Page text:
Title: Stultifera Navis, June 28 1488 
Author: Sebastian Brant; Jacob Locher; Thomas Beccadelli; Jacques Sacon
Publisher: Lyon, Jacques Sacon
The first Lyon edition of Brant’s famous satirical and allegorical poem Stultifera Navis, otherwise known as the Ship of Fools. Through more than 100 chapters and 2000 verses, this work paints a bleak picture of governance and humanity. Throughout the poem, Brant reviews a selection of entitled fools and madmen of the world, crammed into a ship on its way to the fools' paradise of Narragonia. It is in this work that Brant also introduces Saint Grobian, whom he imagines to be the patron saint of vulgar and coarse people.
First published in German in 1494 by the Basel printer Bergman de Olpe, Bergman later published a Latin edition in 1497 translated by the humanist Jakob Locher, pupil and friend to the author. It was later translated into French by Pierre Riviere in 1497, with another subsequent French edition by Jean Drouyn in 1498, as well as a third French edition by the De Marnef Brothers on March 8th, 1498.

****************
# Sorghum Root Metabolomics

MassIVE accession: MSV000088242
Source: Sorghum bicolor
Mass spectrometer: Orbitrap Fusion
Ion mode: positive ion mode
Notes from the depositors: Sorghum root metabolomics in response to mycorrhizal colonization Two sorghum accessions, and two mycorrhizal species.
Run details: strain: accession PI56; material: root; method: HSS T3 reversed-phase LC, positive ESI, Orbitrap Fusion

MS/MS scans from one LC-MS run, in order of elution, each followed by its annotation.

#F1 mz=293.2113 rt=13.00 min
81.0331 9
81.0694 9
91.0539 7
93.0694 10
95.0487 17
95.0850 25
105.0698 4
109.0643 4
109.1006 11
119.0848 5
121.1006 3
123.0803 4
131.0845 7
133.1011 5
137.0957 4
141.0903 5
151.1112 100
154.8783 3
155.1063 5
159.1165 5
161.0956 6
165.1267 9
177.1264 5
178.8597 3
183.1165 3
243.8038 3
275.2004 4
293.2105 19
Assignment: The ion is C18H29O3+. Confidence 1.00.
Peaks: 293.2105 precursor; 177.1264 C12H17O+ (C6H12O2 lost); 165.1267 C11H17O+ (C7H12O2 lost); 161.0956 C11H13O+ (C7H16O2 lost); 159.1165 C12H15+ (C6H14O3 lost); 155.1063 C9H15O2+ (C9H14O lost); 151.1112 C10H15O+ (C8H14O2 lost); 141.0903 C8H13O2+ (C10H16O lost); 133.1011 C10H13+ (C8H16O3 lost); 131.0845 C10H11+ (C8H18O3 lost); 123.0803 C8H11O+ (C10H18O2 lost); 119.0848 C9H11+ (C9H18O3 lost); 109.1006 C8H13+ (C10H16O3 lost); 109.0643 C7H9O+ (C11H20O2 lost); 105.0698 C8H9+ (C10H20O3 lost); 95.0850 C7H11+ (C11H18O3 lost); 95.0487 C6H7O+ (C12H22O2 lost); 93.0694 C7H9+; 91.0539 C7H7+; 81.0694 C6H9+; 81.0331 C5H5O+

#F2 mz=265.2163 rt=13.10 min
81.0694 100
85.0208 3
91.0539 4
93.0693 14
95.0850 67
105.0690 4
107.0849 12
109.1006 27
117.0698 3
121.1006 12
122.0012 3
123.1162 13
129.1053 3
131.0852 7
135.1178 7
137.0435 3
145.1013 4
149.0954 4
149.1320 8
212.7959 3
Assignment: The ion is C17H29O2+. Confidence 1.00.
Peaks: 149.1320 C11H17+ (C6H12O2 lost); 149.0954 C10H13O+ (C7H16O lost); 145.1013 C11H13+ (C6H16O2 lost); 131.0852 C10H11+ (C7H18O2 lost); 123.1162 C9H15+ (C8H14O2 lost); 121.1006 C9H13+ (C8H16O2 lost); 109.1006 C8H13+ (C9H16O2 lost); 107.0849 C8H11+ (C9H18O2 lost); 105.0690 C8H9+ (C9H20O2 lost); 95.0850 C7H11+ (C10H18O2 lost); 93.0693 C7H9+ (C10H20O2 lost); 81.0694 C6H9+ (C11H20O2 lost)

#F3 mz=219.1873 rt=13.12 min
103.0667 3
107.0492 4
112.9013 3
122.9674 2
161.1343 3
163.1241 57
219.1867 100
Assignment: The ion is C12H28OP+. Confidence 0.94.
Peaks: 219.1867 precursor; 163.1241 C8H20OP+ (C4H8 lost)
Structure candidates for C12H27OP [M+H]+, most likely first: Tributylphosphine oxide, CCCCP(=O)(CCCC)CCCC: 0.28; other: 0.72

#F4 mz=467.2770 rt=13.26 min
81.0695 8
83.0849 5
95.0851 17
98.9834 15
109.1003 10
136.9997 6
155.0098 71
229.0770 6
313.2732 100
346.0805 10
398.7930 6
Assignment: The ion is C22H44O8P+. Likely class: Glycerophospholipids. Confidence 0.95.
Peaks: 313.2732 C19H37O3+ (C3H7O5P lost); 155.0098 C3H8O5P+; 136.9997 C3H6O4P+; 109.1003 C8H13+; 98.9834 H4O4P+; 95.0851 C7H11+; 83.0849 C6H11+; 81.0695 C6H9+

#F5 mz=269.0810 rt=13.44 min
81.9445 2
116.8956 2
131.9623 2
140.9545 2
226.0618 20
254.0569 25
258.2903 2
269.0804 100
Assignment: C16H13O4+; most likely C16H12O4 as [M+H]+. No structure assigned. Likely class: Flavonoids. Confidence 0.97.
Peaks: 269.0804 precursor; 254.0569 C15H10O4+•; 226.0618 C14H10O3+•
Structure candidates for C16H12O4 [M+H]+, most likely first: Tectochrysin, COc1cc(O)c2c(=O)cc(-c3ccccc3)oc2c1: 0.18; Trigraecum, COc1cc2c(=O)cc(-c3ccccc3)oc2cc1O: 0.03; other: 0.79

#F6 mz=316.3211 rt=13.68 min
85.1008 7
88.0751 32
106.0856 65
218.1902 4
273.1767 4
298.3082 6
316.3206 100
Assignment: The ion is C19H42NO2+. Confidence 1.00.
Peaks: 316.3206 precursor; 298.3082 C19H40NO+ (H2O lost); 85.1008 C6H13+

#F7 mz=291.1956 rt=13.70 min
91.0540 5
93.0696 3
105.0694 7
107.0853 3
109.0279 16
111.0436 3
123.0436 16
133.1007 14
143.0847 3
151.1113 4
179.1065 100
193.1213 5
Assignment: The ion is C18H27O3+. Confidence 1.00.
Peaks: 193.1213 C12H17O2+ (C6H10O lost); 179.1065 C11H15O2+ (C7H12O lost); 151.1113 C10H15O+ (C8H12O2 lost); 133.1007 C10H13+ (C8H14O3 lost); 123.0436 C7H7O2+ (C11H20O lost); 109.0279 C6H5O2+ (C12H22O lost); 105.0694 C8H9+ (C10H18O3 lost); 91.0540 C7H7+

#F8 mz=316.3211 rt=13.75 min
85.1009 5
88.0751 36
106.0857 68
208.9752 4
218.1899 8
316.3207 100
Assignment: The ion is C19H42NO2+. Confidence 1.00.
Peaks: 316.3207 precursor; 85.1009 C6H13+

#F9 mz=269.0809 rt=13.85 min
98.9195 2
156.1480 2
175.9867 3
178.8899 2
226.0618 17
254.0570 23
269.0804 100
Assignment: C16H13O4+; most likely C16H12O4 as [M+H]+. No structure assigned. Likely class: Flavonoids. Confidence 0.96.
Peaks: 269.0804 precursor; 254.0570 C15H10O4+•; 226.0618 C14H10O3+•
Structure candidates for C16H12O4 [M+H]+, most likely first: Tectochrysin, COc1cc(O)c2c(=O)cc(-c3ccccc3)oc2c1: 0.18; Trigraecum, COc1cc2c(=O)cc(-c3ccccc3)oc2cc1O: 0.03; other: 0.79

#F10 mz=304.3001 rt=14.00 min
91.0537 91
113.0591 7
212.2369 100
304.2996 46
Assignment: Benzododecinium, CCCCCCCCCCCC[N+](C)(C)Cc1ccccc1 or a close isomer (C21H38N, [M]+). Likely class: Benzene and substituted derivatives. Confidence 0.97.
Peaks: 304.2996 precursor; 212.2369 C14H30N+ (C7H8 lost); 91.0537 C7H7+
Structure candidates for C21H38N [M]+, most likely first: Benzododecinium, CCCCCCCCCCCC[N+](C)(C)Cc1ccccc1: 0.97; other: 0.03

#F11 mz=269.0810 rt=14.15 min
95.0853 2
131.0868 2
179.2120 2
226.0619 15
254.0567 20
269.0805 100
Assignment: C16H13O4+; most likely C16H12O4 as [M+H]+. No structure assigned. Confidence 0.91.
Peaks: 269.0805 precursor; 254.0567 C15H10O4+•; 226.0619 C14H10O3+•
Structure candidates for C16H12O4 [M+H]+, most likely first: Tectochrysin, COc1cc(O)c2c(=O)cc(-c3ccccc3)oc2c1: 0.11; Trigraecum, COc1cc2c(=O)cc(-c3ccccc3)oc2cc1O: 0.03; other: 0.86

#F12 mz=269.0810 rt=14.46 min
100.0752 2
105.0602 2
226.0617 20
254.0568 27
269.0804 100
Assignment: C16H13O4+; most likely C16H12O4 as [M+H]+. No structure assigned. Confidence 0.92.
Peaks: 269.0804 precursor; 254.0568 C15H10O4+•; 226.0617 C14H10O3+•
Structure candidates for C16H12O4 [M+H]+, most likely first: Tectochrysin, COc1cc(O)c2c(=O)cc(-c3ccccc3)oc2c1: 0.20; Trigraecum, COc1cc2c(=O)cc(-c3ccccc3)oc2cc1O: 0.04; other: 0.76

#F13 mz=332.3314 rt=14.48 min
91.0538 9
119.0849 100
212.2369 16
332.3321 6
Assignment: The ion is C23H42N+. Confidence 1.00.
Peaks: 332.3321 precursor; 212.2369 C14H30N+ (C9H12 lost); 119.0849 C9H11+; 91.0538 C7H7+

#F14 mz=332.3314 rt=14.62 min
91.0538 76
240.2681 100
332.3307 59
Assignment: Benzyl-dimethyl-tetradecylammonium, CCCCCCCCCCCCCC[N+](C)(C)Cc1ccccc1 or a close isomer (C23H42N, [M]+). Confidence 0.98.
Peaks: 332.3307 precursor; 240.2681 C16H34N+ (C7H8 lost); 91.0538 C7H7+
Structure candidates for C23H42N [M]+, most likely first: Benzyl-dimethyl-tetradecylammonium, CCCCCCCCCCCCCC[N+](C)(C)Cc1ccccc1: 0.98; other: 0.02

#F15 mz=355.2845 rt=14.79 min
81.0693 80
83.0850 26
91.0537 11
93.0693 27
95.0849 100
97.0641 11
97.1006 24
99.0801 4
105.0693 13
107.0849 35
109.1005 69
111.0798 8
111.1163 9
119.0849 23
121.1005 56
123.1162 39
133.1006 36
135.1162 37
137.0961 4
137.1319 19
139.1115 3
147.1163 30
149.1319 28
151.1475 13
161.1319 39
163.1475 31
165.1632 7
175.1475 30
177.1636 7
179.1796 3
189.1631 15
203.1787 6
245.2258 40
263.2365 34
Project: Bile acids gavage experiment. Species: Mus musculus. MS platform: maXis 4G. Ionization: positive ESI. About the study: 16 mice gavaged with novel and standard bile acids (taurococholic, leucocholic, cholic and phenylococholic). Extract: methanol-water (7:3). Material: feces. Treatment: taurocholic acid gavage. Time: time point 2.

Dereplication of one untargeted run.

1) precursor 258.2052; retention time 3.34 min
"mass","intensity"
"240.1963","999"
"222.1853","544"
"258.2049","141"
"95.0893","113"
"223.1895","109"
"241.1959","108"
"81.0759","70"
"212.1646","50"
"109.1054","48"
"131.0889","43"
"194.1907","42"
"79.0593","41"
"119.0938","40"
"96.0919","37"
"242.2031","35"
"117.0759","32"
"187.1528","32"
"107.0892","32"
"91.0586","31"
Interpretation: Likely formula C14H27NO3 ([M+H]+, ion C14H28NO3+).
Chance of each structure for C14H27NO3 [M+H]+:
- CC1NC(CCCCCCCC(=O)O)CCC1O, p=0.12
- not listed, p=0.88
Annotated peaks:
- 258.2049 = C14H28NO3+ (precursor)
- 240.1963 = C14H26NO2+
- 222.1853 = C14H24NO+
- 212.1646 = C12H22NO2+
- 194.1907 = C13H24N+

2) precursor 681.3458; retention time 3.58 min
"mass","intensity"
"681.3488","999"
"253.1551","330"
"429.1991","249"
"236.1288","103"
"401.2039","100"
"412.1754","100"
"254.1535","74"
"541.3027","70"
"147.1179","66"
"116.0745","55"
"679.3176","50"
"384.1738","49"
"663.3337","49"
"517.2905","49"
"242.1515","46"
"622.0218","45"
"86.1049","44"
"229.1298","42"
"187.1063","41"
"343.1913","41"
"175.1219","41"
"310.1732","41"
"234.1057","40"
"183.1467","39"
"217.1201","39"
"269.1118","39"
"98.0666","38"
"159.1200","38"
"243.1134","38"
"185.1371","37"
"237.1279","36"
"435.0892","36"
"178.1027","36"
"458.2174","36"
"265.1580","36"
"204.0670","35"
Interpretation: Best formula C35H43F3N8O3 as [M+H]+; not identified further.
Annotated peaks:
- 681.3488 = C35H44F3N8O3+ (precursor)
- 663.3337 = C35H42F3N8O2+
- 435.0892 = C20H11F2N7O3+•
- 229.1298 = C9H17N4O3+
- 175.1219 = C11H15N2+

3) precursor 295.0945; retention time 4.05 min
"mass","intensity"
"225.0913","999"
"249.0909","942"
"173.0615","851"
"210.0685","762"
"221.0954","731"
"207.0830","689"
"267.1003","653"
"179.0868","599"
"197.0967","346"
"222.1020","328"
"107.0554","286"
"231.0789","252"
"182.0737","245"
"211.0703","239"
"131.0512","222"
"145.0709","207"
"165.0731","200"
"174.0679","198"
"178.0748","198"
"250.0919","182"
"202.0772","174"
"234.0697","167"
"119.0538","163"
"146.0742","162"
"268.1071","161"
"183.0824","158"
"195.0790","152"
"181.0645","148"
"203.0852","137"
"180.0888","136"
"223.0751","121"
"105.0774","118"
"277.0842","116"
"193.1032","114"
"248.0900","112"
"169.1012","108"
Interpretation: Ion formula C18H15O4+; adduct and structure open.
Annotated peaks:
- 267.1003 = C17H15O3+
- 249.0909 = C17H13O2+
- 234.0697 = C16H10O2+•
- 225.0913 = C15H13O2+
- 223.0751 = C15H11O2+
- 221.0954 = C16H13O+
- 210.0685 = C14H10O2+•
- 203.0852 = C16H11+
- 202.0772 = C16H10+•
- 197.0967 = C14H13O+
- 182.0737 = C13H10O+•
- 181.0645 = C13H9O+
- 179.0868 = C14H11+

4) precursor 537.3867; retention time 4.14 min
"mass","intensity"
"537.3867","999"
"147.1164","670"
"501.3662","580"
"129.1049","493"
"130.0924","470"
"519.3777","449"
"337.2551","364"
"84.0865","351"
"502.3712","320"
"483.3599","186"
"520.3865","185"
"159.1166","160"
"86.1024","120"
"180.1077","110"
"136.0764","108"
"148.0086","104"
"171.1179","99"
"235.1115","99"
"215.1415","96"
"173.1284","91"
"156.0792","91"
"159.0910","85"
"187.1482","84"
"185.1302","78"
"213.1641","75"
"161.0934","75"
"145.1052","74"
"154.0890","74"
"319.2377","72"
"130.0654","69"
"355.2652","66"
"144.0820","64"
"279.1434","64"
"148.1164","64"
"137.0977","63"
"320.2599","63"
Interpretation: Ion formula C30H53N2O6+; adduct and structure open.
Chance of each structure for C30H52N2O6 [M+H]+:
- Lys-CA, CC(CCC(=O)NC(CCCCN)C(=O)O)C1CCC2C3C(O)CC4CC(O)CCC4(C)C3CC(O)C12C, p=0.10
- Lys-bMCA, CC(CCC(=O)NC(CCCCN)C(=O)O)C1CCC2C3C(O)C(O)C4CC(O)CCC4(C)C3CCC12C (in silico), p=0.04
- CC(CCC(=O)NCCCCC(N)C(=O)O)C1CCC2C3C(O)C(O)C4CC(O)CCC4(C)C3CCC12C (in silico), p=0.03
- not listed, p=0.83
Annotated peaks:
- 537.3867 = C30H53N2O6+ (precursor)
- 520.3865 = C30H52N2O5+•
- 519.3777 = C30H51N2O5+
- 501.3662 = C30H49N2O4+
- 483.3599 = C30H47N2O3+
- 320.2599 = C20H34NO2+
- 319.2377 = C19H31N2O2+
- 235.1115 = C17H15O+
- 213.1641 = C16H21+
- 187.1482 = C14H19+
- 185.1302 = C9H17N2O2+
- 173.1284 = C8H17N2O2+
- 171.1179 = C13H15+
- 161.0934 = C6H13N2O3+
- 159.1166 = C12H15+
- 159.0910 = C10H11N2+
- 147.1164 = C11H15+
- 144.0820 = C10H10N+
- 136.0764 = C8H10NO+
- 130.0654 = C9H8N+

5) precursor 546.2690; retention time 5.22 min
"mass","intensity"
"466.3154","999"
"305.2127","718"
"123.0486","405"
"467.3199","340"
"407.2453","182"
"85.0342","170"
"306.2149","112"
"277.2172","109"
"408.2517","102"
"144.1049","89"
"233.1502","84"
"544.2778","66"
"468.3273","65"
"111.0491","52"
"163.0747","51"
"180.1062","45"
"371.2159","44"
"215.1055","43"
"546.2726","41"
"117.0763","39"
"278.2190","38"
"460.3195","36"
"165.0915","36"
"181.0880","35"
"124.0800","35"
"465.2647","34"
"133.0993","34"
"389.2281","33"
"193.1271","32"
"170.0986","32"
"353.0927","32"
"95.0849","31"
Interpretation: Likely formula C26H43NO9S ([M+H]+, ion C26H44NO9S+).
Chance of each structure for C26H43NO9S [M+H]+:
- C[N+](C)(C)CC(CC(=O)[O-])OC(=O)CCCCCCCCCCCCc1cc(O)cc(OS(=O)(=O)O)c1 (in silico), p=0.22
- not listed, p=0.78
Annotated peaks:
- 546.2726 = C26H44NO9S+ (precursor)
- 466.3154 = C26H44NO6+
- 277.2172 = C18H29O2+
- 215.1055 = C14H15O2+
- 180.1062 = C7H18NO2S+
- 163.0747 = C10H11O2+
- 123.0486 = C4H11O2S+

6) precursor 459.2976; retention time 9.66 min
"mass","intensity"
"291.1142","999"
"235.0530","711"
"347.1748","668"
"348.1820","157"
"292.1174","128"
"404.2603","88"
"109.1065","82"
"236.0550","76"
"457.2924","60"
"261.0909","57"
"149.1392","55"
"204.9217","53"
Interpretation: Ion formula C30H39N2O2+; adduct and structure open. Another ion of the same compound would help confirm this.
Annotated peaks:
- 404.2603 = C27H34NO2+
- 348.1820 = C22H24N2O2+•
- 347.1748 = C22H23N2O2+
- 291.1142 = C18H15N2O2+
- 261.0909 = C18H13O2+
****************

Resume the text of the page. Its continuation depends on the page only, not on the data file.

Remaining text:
This Lyon edition was the first book printed by Jean Sacon and is copied nearly page for page from the Marnef edition, reusing the same woodblocks, most of which had first appeared in the first edition of Pierre Riviere's French verse translation.
Most of the woodcuts of the first edition are attributed to the Meister der Bergmannschen Offizin, whom many have speculated to be a young Albrecht Durer who spent time in Basel during this period. The additional woodcuts are to be the work of the so-called Haintz-Nar-Meister, the gnad-her-Meister and two other anonymous artists. The present edition accurately copies the designs of this original Basel edition. This copy only contains 110 of the 119 woodcuts, with several leaves lacking.
This book bears several provenance markers, with a handwritten 16th century inscription in Latin on the last leaf, with the name of Johan Broissard, and on the leaf numbered 5, the name of Jean-Baptiste Colbert de Beaulieu. There is also an ex libris bookplate of Jean Stefgen on the rear pastedown.
One finely bound volume in octavo, 143 leaves
On note of condition, this volume bears minor rubbing and wear to the binding, and stress at the joints. There are restorations to the first five leaves, though not affecting the text. The numbered leaves 33 to 40 are lacking, as are the last three table leaves, including the woodcut of the Fool falling from the tower, and the final blank. The E8 leaf is slightly damaged with the last line of the text on the back. Leaves P1 and P2 were formerly torn are restored, with those missing parts of the text copied by an early hand, and the two woodcuts of those leaves taken from another edition. Leaf 127 has a tear to the top of the leaf, and leaf 128 also has a slight tear to the margin. There is some staining throughout and trimming to the page edges. In good shape otherwise.